Cedar Rapids residents fuming over fireworks

'Every night is the Fourth of July in my neighborhood'

Alberto Lacayo III  displays a selection of his personal collections of fireworks at his home in Cedar Rapids, June 12, 2017.  Lacayo started  the application process for a license to sell fireworks but decided to postpone starting a business until December,  (Cliff Jette/The Gazette),
Alberto Lacayo III displays a selection of his personal collections of fireworks at his home in Cedar Rapids, June 12, 2017. Lacayo started the application process for a license to sell fireworks but decided to postpone starting a business until December, (Cliff Jette/The Gazette),

CEDAR RAPIDS — The fledgling fireworks experiment in Cedar Rapids has already gotten “out of control,” some residents say.

The explosions go boom, boom, boom for hours, night after night, all across the city. It distresses pets, military veterans with PTSDs, wakes up young children and poses public safety risks, according to interviews and letters received by city officials.

“This bill has been a complete and utter disaster and an act of stupidity,” said Eric Wullner, 53, of Cedar Rapids. “Every night is the Fourth of July in my neighborhood and always beyond the times permitted by law.”

Earlier this year, the Iowa Legislature legalized sale and use of consumer-grade fireworks from June 1 through July 8 and from Dec. 10 through Jan. 3. While Cedar Rapids could have maintained its usage ban — although not banned sales — the City Council last month disregarded the recommendation of its public safety officials and voted to let the state law and dates prevail in part because of the difficulty of enforcement.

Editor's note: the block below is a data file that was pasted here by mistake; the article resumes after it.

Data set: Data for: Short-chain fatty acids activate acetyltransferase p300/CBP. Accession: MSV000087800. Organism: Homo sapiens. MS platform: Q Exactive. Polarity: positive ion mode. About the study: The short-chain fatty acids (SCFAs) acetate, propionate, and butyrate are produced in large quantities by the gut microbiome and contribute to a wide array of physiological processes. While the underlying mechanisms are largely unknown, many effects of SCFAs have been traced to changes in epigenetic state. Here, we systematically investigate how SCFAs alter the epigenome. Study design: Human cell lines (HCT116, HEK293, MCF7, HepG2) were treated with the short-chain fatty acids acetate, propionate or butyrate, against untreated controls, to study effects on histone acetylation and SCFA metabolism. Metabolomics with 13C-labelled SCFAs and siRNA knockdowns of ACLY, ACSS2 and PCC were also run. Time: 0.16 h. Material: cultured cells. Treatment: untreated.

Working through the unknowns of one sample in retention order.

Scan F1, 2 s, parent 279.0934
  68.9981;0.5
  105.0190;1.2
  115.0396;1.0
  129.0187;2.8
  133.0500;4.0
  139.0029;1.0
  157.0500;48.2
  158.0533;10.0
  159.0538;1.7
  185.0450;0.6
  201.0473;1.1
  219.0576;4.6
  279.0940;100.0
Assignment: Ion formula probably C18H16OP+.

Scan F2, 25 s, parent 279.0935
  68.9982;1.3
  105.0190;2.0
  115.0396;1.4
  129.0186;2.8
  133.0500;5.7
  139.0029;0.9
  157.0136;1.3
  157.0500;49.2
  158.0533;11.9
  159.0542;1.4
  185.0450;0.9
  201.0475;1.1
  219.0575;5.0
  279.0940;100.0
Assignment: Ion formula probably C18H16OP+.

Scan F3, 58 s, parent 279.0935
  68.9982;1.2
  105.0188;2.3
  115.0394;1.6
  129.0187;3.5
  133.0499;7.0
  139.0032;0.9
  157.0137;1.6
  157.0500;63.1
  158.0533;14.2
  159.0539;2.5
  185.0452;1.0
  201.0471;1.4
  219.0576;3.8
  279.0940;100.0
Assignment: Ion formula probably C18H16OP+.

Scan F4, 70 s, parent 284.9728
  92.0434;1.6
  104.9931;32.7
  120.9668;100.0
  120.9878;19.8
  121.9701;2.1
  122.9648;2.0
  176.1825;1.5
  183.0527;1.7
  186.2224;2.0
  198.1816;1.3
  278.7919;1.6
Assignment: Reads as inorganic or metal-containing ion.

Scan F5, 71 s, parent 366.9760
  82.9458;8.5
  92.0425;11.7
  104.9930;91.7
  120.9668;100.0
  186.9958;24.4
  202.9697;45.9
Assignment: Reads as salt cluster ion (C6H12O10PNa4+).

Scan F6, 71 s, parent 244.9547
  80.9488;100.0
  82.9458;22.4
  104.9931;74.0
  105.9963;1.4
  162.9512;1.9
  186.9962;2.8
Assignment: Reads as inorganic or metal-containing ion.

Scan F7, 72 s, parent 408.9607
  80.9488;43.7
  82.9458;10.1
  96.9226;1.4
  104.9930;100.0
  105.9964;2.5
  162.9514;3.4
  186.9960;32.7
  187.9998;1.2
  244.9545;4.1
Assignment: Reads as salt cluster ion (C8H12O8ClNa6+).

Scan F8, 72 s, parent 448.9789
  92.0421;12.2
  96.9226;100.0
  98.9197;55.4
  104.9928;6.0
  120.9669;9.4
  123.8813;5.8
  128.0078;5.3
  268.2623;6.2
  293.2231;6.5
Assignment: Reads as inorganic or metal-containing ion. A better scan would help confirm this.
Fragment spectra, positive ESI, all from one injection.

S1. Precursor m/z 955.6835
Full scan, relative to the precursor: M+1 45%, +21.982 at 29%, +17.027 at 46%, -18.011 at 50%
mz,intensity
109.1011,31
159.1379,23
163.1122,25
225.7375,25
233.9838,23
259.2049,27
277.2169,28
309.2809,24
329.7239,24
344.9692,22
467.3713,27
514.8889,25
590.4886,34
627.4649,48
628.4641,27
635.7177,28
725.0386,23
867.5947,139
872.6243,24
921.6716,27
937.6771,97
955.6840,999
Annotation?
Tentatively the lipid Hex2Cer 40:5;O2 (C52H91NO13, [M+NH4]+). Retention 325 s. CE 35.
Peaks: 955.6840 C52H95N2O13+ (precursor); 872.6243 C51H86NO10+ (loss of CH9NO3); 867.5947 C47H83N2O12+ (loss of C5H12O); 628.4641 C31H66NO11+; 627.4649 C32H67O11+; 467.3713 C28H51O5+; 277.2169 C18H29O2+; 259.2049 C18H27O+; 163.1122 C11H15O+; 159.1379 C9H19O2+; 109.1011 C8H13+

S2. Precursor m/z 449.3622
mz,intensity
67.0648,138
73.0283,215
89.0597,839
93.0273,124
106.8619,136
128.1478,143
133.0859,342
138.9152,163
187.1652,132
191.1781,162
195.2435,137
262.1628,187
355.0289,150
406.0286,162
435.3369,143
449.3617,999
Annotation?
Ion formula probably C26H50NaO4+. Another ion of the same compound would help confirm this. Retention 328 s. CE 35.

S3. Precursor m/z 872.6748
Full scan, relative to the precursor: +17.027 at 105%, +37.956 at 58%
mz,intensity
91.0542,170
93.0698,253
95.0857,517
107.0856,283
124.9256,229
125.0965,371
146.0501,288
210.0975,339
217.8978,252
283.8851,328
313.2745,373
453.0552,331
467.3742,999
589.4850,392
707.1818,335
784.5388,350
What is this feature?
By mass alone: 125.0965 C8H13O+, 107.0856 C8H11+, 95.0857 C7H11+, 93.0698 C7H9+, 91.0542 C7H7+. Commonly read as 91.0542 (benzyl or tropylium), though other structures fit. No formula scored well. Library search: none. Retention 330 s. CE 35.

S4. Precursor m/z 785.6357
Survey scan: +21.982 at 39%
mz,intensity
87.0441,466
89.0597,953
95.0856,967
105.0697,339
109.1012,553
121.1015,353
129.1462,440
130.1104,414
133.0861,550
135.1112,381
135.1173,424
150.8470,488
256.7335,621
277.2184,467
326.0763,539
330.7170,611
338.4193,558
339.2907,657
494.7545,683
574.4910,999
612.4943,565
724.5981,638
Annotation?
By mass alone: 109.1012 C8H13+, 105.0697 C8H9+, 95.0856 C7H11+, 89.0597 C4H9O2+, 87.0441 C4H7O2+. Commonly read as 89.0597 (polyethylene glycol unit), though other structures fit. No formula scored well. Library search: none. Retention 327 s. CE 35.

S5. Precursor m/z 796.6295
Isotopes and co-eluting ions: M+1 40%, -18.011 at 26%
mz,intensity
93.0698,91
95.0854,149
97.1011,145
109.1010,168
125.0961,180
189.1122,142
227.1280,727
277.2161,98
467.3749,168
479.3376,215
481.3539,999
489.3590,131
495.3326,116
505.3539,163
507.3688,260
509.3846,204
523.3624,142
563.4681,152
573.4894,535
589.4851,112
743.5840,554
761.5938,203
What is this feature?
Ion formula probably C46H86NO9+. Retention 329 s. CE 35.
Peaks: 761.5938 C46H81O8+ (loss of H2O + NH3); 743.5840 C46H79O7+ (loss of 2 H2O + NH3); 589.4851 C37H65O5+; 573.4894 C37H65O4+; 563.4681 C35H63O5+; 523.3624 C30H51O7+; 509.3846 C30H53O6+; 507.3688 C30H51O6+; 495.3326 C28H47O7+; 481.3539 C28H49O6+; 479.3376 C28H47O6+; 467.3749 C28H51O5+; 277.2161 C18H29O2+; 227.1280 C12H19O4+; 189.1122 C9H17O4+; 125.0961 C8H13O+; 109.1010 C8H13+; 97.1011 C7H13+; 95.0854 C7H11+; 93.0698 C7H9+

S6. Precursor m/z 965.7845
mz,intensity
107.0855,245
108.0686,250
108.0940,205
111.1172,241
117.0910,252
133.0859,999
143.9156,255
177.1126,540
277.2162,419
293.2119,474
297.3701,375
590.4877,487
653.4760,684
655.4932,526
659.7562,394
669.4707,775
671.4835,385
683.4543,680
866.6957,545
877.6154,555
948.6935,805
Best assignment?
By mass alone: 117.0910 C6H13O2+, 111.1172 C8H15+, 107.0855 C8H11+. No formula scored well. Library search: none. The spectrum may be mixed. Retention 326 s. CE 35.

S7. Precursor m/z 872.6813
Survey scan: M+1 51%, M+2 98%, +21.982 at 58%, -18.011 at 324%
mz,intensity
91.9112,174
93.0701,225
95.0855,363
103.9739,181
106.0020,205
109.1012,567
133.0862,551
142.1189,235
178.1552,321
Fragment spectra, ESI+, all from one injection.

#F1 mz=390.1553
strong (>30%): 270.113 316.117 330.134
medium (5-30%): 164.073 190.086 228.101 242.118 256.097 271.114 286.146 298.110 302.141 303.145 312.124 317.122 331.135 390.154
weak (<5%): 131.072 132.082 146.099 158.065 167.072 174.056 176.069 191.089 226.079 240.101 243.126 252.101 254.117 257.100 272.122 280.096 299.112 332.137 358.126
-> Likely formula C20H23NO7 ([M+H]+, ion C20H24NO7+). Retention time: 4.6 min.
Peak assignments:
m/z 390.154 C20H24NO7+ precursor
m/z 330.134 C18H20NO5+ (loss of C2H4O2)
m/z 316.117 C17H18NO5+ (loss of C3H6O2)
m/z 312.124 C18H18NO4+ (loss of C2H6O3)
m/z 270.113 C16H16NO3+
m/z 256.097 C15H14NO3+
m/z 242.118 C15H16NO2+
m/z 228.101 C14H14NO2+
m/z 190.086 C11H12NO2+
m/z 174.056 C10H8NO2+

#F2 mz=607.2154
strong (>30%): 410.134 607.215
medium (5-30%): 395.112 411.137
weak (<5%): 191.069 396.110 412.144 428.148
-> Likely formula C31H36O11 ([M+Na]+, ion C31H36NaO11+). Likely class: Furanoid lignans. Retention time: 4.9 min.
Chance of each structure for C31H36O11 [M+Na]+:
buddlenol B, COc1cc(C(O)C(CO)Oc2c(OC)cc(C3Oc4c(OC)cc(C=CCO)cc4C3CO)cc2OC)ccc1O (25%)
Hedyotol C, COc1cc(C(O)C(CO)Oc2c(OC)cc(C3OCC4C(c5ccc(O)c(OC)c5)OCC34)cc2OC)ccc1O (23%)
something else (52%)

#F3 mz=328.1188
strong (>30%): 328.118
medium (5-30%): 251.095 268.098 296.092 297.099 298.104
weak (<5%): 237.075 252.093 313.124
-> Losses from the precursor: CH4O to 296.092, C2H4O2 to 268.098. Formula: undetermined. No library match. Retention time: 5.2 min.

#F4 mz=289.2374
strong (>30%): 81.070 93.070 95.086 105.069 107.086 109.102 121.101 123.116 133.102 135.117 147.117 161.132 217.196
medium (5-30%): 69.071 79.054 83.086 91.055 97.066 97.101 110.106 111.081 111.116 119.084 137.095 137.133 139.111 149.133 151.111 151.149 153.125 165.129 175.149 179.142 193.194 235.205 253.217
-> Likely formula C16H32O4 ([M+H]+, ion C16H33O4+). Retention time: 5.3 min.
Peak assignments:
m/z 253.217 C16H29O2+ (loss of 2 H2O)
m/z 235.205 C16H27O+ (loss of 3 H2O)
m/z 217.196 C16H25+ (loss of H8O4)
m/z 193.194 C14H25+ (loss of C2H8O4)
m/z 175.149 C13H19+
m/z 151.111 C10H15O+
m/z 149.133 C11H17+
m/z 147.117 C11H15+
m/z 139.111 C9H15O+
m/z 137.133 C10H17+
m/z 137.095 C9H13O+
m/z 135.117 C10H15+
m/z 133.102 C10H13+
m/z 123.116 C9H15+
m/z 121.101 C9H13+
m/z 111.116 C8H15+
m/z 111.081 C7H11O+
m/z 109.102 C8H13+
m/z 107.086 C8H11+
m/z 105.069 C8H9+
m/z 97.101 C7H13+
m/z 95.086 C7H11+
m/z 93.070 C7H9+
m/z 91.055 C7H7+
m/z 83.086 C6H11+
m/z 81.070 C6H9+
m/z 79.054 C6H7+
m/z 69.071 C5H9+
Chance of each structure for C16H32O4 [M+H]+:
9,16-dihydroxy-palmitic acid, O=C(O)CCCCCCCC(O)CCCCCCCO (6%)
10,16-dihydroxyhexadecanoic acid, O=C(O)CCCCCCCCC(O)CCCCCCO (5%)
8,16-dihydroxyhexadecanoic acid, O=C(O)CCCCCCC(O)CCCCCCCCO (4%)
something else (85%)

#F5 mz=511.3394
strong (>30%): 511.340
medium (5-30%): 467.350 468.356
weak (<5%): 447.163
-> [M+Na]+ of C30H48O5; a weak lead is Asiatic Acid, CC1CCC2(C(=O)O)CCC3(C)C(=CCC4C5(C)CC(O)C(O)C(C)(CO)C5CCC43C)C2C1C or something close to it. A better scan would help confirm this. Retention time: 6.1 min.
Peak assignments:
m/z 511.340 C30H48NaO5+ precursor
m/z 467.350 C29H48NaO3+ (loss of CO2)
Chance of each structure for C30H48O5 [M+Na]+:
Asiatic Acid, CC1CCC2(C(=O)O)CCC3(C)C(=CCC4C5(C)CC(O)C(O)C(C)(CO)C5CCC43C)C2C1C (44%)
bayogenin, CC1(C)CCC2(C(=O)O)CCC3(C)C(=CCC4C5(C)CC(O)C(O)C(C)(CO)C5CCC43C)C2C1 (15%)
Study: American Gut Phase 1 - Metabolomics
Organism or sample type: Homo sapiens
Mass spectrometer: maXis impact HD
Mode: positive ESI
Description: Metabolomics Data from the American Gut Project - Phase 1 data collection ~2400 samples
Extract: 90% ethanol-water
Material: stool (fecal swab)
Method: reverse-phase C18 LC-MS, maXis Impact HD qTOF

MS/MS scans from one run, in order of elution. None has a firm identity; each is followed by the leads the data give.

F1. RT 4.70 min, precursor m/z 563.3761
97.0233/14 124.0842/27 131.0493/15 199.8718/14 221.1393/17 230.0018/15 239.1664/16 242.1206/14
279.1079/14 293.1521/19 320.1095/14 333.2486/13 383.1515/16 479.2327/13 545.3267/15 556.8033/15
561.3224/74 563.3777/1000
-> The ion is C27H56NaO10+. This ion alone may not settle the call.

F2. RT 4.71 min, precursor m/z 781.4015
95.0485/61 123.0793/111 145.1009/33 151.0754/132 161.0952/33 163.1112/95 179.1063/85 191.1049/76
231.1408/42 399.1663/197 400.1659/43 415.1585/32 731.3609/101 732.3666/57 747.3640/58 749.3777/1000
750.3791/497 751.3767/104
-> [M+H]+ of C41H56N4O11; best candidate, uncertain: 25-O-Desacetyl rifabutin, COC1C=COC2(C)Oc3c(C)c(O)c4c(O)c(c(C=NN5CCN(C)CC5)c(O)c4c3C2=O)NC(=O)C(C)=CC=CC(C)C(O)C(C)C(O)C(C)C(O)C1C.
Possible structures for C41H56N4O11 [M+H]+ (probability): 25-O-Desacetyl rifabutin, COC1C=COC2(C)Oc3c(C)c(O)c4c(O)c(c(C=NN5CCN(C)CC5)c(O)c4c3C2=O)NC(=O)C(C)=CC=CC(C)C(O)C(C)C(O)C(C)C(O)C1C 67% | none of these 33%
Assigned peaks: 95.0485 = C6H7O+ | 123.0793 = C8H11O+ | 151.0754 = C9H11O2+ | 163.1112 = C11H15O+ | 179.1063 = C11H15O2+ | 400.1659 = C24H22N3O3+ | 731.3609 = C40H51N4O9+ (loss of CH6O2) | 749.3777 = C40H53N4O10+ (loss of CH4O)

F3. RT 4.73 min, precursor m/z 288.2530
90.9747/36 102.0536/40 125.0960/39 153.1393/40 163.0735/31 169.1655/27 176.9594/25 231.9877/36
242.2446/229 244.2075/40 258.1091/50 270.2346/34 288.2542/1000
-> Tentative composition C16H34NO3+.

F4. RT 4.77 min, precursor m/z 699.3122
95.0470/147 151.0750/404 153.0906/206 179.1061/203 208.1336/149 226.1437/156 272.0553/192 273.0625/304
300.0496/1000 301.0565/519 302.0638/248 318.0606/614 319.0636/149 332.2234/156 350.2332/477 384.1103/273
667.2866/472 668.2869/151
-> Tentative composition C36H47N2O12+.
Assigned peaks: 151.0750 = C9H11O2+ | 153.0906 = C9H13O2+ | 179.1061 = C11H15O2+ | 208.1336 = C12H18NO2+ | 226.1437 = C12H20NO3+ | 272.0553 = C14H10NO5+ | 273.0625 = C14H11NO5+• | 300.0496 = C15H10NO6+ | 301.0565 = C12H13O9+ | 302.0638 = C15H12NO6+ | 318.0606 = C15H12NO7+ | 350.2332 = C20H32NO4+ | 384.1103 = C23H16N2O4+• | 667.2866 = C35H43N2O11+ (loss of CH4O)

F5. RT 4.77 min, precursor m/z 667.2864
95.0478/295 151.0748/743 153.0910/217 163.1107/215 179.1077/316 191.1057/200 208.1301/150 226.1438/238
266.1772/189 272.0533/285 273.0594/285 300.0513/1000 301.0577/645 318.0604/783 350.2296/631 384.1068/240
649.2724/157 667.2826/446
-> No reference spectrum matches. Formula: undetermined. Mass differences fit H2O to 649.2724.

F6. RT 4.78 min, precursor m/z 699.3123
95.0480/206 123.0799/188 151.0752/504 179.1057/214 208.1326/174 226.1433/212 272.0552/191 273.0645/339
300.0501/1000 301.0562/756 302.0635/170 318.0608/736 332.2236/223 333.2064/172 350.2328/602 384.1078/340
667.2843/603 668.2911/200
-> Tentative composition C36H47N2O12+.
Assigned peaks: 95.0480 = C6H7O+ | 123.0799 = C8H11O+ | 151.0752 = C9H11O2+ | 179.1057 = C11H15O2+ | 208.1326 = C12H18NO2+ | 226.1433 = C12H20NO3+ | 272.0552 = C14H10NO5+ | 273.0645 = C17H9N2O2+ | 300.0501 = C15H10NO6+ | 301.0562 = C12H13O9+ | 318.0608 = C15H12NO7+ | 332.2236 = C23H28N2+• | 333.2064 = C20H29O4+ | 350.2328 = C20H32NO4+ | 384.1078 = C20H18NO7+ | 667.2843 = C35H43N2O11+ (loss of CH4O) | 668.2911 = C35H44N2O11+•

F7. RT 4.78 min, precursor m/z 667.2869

Cedar Rapids City Hall has received 27 contacts about fireworks in the past month, all negative. One person wrote to city officials earlier in May in favor of fireworks.

A petition formed by a group called Cedar Rapids Residents Against Fireworks had generated about 2,500 signatures by Monday afternoon. The petition urges the City Council to reconsider its decision and more greatly limit the use of fireworks.

“My dogs are terrified,” Jennifer Knerr commented on the petition. “We are trapped in our house, can’t open the windows, can’t sleep at night, basically can’t have a normal functioning home due to everyone shooting off fireworks whenever they want.”


State Rep. Ken Rizer, R-Marion, who supported lifting the ban in Iowa, said he’s received both feedback for and against the fireworks, and his message has been to let the local city officials know because it is a “local control issue.” He said it is too early to say how the new law is working.

“It doesn’t make sense to me to have a statewide ban in a rural state like Iowa,” Rizer said. “That is why the law allows cities and counties to be more restrictive if they wanted to,” Rizer said.

In Marion, which OK’d use of fireworks from June 24 to July 8, extra dispatch help had to be brought in on overtime to handle an increased call volume on the first weekend fireworks were allowed, and the fire department has taken 20 calls of opposition separately, Fire Chief Debra Krebill said. She said her department has responded to two grass fires caused by fireworks,

A petition calling for a ban on unpermitted fireworks in Marion has generated about 100 signatures.

Coralville maintained its ban on fireworks, and has received just one call for service tied to fireworks this year, compared to 33 last year, Police Chief Shane Kron said. He said few vendors have set up shop, but some of the larger big box stores are planning to set up sale displays before the Fourth of July.